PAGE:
The New Jersey Senate approved legislation sponsored by Senator Declan O’Scanlon that would establish a public awareness campaign to promote women’s reproductive health.
“Millions of women face health challenges that can impact fertility and even lead to more serious health complications. It is our duty as legislators to ensure that women of all ages have access to life saving resources and information.” said O’Scanlon (R-13). “Oftentimes, symptoms of certain issues like Toxic Shock Syndrome can be mistaken for flu like illnesses and can lead to life-threatening situations. Providing a way for women to gain greater access to information about their health and preventative care can help encourage more women to consult with a medical professional when experiencing certain symptoms. This bill would launch a public awareness campaign to help educate millions of women in New Jersey about how they can avoid potentially life-threatening issues.”
The United States Department of Health and Human Services Office on Women’s Health and the Mayo Clinic found that disorders like endometriosis, which is a painful reproductive issue, affects more than 11% of women between the ages of 15 and 44, and often correlates to higher rates of ovarian cancer.
Additionally, the Centers for Disease Control and Prevention stated that more than five million women suffer from Polycystic Ovary Syndrome (PCOS), which is one of the leading cause of infertility in women. PCOS can also lead to other serious health problems such as Type 2 diabetes, heart disease, high blood pressure, and even stroke.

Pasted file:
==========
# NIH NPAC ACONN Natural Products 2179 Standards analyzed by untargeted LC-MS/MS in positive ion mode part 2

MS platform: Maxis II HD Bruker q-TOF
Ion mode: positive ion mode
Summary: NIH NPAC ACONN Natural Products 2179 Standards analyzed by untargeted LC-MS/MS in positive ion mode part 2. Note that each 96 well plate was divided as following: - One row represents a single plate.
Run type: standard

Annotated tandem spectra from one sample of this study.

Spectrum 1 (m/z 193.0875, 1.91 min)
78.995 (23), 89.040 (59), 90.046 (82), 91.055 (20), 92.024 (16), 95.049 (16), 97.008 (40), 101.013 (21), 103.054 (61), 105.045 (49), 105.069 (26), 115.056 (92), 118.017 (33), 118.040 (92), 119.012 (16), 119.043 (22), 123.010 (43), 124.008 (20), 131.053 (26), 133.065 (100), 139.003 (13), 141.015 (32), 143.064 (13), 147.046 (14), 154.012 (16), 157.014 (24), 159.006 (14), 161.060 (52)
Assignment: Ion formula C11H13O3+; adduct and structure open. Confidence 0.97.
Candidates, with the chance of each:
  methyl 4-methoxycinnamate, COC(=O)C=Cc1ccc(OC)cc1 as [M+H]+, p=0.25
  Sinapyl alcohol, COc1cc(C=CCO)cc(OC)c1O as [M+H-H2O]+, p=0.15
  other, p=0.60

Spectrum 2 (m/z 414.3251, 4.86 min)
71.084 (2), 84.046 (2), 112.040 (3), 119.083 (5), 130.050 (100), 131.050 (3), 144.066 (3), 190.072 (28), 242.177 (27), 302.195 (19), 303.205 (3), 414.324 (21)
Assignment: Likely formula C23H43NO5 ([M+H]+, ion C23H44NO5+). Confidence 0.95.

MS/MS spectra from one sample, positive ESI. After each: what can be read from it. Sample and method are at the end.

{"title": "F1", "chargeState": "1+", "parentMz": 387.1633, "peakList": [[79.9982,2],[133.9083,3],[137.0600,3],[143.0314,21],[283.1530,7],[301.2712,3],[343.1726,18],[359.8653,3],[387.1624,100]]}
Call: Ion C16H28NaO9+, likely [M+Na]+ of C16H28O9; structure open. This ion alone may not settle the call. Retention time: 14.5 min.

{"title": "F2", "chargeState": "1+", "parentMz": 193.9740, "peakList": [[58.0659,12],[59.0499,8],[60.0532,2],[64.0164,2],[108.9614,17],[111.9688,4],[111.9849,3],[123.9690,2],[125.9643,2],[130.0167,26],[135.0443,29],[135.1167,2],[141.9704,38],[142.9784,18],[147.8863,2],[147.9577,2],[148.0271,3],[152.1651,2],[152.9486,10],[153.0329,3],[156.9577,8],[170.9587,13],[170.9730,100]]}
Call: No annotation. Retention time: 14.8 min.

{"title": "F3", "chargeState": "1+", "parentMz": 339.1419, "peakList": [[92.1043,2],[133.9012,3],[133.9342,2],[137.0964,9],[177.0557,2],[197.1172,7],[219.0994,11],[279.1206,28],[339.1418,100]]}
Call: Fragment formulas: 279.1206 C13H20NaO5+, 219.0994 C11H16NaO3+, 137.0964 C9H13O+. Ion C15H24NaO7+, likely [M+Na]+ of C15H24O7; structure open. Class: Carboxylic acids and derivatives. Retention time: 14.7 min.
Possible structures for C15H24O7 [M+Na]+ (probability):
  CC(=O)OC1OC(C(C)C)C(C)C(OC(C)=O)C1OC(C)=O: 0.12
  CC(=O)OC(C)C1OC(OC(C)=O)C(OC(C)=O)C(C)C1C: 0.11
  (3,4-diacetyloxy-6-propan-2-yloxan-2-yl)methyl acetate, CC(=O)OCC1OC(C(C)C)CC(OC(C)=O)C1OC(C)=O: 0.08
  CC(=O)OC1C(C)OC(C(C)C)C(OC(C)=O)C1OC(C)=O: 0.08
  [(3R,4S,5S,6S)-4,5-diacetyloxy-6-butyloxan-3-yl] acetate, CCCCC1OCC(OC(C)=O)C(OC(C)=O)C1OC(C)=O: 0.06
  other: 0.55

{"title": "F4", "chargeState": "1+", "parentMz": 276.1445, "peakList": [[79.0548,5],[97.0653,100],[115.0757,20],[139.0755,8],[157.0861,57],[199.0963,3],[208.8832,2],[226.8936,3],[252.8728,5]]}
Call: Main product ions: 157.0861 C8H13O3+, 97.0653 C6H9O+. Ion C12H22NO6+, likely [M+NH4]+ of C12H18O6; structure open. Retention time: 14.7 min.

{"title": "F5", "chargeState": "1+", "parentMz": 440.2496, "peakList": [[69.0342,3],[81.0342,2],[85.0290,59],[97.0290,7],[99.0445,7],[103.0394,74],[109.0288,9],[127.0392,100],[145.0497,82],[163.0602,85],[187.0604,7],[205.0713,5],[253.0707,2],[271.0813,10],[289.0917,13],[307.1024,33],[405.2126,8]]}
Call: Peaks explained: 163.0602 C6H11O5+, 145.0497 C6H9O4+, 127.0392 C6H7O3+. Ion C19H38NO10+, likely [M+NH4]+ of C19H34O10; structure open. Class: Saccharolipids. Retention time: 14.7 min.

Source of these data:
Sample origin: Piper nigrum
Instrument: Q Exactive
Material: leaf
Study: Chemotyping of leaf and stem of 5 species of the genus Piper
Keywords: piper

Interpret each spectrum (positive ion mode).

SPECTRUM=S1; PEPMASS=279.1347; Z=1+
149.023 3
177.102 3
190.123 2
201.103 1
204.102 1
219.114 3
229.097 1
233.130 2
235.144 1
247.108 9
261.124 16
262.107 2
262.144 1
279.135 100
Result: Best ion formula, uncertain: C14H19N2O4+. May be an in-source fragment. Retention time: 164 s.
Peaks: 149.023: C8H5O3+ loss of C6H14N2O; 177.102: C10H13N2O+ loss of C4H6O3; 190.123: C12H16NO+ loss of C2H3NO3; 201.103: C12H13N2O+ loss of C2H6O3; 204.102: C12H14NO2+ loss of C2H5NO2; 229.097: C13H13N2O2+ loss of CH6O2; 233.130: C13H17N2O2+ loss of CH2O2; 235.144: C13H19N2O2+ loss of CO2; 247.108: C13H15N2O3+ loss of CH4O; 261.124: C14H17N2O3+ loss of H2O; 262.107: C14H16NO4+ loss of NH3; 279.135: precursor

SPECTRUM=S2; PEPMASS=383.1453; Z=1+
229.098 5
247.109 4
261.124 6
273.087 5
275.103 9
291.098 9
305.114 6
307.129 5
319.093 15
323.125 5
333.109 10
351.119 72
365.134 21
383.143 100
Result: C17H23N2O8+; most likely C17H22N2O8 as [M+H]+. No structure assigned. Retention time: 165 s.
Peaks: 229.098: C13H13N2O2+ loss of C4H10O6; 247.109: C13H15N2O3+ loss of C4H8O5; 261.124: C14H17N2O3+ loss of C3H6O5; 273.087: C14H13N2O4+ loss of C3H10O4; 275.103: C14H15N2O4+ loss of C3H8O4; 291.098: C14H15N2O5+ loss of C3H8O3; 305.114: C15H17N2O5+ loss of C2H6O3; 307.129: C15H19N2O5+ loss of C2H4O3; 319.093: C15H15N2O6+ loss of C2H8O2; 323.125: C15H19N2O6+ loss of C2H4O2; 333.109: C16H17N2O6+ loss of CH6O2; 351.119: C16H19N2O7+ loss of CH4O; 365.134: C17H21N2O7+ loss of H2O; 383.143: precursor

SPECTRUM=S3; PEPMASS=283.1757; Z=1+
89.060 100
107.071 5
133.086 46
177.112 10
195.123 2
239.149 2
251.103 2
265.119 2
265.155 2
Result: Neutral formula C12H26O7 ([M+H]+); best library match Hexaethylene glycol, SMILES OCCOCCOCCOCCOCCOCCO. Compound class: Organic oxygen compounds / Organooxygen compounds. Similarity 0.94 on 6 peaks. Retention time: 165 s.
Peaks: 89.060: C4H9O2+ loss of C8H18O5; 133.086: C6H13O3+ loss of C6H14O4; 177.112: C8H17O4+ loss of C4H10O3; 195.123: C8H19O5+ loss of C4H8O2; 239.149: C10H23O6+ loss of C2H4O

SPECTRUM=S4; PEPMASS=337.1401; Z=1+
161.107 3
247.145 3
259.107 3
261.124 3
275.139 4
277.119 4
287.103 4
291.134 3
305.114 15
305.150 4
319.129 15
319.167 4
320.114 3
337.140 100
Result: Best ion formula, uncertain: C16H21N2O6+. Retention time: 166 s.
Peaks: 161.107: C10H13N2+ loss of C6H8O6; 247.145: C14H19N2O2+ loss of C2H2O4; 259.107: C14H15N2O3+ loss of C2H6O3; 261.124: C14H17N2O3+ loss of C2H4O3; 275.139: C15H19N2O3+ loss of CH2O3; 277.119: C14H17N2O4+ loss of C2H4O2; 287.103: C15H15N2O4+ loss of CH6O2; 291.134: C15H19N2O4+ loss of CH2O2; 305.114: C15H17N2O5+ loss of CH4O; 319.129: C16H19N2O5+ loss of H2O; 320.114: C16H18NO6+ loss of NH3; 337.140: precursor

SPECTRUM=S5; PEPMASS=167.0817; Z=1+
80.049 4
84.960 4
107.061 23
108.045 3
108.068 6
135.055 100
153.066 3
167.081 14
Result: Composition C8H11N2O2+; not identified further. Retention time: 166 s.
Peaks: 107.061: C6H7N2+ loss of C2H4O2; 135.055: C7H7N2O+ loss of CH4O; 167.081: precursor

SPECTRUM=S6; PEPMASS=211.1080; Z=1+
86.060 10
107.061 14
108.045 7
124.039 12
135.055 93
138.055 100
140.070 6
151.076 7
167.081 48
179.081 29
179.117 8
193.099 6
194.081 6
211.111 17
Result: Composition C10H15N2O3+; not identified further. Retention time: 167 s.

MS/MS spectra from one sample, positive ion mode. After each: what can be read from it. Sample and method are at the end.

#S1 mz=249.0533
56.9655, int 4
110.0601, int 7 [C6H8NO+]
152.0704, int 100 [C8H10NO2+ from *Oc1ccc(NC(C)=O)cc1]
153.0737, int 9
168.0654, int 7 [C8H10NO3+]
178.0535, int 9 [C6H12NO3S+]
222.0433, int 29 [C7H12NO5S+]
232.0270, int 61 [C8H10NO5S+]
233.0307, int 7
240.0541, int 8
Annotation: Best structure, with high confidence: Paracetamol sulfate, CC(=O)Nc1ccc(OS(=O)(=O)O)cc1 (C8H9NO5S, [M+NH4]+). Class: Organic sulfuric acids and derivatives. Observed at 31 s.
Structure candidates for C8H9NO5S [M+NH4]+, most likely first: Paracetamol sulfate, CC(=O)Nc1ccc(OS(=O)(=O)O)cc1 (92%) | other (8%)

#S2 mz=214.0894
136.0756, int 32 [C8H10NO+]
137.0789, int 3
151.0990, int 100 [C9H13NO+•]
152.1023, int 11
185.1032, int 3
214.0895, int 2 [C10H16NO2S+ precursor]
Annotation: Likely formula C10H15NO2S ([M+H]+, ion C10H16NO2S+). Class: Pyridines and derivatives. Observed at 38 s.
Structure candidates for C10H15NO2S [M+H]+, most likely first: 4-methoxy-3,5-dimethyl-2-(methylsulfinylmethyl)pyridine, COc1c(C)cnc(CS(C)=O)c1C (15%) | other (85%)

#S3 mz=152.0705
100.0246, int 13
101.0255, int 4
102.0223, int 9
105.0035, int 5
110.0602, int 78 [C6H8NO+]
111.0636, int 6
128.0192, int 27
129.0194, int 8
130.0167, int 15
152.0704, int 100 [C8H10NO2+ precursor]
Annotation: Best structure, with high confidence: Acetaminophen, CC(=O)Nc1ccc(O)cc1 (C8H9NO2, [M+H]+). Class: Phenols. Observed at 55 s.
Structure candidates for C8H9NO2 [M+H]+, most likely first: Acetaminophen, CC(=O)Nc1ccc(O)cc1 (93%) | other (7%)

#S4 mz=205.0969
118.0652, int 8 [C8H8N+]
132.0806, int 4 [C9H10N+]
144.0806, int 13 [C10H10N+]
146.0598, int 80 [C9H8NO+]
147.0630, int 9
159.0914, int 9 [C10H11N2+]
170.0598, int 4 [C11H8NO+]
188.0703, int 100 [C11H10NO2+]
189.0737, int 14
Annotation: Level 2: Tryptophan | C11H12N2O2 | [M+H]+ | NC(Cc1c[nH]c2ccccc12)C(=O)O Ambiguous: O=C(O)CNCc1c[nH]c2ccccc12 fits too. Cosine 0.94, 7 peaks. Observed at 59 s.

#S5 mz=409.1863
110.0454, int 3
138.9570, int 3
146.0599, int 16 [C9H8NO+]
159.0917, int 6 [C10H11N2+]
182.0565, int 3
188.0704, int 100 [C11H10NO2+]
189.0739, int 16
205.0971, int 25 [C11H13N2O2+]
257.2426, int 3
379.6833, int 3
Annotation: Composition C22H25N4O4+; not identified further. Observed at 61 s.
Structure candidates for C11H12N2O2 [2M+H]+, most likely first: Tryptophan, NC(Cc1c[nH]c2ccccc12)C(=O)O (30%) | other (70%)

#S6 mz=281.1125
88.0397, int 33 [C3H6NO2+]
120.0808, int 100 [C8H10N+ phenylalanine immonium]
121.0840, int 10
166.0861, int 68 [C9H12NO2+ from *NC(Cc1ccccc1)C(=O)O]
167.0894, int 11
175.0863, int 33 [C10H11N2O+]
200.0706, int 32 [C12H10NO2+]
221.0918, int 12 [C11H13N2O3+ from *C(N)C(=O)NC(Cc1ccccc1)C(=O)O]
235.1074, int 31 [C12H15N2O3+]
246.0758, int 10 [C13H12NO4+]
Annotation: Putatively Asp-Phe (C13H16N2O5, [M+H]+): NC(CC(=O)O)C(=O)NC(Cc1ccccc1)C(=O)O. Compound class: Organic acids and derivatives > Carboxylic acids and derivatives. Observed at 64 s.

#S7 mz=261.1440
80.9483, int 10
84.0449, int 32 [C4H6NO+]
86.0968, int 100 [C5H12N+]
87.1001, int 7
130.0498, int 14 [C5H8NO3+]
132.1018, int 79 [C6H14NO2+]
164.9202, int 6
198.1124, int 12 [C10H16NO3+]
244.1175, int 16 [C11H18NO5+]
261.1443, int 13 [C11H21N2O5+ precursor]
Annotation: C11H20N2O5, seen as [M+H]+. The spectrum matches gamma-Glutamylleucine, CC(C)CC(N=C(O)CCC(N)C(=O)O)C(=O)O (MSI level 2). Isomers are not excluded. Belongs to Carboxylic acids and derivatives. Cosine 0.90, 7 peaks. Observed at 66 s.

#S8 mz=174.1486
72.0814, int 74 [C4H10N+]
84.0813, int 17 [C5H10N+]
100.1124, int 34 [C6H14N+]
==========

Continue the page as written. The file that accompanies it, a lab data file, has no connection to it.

Senator O’Scanlon’s bill, S-3393, would require the New Jersey Department of Health (DOH) to:
Establish a public awareness campaign to promote awareness about menstruation-related disorders and conditions, and their impact on fertility and maternal health.
- Provide educational information about causes, symptoms, and treatment options for endometriosis, PCOS, and other menstruation-related disorders and conditions.
- Produce materials to encourage women to schedule routine gynecological examinations and consult with physicians regarding their menstrual health.
- Encourage women to seek treatment from medical professionals if they are experiencing symptoms of Toxic Shock Syndrome.
You can view the full version of the bill online.
For further comment or background from Sen. O’Scanlon, please contact Chris Sivel, SRO Deputy Director of Communications.